My trials making homemade yogurt

I’ve been wanting to make my own non-dairy yogurt for quite some time. The only kind I can find in the store is laden with sugar and other additives that I would rather not be consuming. For Christmas I was given my very own yogurt maker and so there was nothing stopping me. Below are two pictures of my results.



  • 4 cups soymilk
  • 3 tbl ground flax seed
  • 1/2 plain soy yogurt (store-bought the first time, but you can use some of your own homemade yogurt the next time)


  • Bring the soy milk to a boil in a medium size pot. Add the flax seed after dissolving it in a little bit of water.
  • Whisk the mixture together for about 2 minutes while it boils, stirring the entire time. Remove the pot from the heat.
  • Let the mixture cool until it reaches 100 degrees F, give or take 5 degrees. Add in the store-bought yogurt, stir to combine.
  • Now you can fill the individual glass containers of your yogurt maker with the mixture.
  • Place the filled containers in the yogurt maker (without the plastic lids), cover entire thing with large lid, and turn the appliance on. After making a few different batches I’ve found that letting it cook for 6 hours is best.
  • Once 6 hours has passed, remove the glass containers, cover with individual lids, and place in the refrigerator.
  • I like the yogurt topped with fruit and some granola. In the next few weeks I’ll be experimenting with adding pureed fruit and nut butters to the mixture before cooking the yogurt. The addition of cocoa powder, cinnamon, and/or pure vanilla extract would also be yummy.

Some tips/explanations: In order for the good bacteria in the yogurt to become active and multiply, the yogurt mixture needs to stay at a constant temperature (around 90-115 degrees F) for several hours. Since most ovens won’t go that low, a yogurt maker is very helpful (and only around $25). The 1/2 cup yogurt you add is needed to introduce good bacteria to the mixture. The flax seed acts as a thickener. There are several other types you can use, although I haven’t tried any others yet. The ground flax never truly dissolves so you will have brown specks in the yogurt. This doesn’t make it taste any different, however it might be off-putting to some people visually. Finally like most natural yogurt,  you will need to stir up the individual containers before consumption as the yogurt will separate.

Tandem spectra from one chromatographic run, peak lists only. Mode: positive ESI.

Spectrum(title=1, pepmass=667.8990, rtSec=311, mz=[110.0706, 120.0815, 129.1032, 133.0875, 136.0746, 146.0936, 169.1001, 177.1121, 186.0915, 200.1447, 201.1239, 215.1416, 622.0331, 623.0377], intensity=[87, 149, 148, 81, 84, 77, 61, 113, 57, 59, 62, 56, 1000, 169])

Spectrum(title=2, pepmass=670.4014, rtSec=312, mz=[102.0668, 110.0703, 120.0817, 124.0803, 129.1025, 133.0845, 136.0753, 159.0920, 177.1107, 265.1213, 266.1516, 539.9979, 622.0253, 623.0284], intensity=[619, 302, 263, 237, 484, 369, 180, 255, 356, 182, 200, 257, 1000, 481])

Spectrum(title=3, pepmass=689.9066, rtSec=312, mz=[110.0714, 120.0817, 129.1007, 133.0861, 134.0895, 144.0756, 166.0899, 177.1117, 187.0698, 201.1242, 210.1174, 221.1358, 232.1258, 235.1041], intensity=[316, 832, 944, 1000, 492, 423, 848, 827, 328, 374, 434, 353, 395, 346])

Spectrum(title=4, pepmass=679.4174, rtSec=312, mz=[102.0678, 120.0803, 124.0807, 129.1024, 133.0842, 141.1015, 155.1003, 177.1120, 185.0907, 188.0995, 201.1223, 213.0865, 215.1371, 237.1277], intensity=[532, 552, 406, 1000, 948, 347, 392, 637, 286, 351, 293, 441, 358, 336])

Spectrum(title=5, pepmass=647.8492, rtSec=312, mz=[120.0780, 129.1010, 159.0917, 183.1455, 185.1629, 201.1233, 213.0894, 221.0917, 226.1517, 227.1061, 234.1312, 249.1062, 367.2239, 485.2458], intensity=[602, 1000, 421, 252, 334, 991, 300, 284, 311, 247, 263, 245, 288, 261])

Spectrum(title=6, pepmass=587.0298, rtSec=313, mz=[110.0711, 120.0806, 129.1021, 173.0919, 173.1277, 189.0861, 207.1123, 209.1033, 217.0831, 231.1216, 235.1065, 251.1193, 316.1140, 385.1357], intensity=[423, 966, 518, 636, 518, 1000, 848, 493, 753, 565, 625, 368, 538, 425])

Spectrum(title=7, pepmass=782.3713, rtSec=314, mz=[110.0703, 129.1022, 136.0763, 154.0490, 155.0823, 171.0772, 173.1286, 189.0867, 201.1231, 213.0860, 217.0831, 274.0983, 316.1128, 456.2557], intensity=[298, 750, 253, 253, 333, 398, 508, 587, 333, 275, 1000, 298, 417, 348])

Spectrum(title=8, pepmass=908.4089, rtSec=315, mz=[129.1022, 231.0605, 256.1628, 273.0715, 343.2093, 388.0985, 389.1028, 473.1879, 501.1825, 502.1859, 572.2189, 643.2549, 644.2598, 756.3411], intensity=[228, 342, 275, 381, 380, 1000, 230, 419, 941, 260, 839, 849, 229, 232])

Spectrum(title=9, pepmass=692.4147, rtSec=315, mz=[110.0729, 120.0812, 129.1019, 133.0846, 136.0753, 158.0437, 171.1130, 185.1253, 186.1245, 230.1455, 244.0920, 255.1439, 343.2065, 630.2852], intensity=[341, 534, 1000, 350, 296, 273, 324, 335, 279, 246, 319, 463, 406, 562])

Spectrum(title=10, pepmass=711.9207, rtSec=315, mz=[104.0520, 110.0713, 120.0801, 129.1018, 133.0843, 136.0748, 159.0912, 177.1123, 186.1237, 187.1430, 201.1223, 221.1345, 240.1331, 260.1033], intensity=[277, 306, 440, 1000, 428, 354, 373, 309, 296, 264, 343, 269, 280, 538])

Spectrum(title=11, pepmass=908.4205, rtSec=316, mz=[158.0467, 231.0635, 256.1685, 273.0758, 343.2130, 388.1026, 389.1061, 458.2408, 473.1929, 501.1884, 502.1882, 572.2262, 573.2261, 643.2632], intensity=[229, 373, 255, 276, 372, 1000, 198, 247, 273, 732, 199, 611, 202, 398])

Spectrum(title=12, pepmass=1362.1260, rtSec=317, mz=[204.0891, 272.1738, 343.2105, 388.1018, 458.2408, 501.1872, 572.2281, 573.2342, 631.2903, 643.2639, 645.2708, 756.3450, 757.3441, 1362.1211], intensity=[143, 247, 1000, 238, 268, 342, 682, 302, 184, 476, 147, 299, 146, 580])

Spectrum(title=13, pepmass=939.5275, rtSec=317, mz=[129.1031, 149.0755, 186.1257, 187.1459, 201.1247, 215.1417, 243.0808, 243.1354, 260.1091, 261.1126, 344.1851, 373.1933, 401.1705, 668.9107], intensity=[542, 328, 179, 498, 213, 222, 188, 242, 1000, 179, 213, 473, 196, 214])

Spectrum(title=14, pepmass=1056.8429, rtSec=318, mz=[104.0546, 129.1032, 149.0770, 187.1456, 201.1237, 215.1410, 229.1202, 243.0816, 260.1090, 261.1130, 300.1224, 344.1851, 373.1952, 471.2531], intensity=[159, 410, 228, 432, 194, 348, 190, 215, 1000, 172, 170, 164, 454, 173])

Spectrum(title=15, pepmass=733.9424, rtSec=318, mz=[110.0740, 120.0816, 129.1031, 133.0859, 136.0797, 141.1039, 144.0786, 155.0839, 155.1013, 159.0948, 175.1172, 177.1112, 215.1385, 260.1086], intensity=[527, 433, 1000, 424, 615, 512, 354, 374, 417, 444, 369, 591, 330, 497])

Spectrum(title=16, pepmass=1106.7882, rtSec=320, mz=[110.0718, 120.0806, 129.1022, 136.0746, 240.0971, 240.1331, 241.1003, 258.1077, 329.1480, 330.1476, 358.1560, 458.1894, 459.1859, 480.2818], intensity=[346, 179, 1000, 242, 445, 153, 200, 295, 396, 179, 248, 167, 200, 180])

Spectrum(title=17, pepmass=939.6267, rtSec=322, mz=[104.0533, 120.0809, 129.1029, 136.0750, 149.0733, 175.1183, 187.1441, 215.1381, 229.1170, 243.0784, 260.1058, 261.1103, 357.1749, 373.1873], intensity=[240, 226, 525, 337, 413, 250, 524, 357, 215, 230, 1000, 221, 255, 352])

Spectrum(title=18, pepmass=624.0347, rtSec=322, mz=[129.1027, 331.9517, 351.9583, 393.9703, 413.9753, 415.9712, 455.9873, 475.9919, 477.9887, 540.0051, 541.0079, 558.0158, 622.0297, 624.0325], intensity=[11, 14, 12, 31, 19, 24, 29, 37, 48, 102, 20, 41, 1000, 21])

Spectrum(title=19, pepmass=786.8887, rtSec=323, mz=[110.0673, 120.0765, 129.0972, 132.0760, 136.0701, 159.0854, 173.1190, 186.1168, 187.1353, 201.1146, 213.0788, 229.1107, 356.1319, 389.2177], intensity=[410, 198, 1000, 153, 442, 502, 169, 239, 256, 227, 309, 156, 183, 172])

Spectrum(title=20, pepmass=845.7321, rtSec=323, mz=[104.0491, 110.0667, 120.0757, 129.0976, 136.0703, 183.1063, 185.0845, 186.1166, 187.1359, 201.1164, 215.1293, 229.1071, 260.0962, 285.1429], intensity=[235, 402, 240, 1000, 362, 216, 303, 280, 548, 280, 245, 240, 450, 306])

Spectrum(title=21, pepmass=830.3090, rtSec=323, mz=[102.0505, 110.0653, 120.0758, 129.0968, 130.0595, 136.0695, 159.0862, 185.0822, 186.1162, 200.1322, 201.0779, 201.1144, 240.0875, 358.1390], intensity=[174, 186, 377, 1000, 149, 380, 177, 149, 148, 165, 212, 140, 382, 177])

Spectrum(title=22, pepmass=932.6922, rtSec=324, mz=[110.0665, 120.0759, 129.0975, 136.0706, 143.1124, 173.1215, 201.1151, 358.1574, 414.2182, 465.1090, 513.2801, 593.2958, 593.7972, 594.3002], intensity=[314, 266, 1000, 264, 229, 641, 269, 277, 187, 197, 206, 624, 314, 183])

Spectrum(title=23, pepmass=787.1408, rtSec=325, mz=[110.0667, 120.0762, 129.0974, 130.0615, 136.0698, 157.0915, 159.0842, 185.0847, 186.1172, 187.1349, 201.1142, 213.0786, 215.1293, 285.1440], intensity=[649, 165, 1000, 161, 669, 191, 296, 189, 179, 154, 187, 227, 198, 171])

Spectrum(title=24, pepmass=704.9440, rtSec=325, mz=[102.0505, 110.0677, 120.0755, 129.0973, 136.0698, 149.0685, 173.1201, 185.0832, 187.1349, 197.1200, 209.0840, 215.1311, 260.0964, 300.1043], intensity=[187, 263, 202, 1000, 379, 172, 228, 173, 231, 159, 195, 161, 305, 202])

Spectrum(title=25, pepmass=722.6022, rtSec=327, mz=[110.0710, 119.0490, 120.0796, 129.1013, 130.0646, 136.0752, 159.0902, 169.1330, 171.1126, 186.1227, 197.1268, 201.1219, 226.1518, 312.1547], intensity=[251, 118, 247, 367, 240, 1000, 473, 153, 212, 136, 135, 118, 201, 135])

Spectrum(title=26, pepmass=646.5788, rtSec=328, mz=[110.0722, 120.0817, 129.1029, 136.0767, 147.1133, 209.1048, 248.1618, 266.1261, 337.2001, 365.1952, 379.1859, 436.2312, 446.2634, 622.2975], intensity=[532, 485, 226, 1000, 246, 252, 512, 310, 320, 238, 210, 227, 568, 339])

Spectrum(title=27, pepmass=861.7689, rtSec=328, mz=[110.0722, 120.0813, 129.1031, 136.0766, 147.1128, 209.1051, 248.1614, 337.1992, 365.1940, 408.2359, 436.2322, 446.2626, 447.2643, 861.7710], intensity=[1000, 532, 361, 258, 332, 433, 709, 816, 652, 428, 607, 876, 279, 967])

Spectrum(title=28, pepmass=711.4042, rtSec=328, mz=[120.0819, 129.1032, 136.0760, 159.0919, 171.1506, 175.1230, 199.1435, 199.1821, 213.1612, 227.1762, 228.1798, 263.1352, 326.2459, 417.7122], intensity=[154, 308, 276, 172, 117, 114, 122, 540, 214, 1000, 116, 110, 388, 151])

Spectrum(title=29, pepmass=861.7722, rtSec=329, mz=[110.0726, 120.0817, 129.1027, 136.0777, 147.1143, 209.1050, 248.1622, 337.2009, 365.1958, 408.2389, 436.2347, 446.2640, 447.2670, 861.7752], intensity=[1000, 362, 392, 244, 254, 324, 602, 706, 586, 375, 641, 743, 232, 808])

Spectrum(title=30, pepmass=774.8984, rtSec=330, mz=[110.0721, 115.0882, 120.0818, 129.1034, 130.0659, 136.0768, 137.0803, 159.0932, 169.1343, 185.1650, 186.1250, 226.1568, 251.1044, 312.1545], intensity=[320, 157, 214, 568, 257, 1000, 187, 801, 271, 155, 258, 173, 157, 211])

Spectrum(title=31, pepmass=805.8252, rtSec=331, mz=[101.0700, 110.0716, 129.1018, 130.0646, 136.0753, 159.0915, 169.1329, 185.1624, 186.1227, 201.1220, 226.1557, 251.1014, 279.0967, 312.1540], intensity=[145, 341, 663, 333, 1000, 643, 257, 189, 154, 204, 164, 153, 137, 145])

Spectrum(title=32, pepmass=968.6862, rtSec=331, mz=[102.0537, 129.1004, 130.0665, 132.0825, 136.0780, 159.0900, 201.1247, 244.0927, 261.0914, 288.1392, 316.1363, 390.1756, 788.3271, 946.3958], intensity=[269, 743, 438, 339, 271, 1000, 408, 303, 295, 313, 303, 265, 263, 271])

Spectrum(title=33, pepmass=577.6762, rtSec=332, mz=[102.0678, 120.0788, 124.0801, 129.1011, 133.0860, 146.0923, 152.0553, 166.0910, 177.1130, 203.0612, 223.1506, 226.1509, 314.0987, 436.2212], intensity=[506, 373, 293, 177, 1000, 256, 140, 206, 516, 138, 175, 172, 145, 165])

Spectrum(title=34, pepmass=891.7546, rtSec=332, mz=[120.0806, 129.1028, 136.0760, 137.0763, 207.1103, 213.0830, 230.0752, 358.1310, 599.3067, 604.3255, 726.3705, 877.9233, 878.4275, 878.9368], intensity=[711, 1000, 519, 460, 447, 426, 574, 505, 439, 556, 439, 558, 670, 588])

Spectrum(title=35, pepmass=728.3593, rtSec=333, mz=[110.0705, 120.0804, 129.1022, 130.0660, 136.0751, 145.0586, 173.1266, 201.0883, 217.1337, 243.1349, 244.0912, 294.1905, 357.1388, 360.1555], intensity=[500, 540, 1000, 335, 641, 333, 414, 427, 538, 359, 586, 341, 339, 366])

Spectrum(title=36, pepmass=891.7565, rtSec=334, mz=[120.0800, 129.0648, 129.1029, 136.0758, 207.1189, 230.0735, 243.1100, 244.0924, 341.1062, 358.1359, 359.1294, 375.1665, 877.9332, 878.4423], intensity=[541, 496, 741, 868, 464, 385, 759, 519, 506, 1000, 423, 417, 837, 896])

Soymilk and flax in a pot after boiling and removed from the heat.
Individual glass containers that you will fill with the yogurt mixture
The yogurt maker on and doing its thing!
After 6 hours of “cooking”…
The finished product!
My yummy snack of yogurt topped with local sliced strawberries and pumpkin seed granola.
Mixing it up with blueberries

I’ll continue to update everyone as I experiment further and perfect the process of yogurt making.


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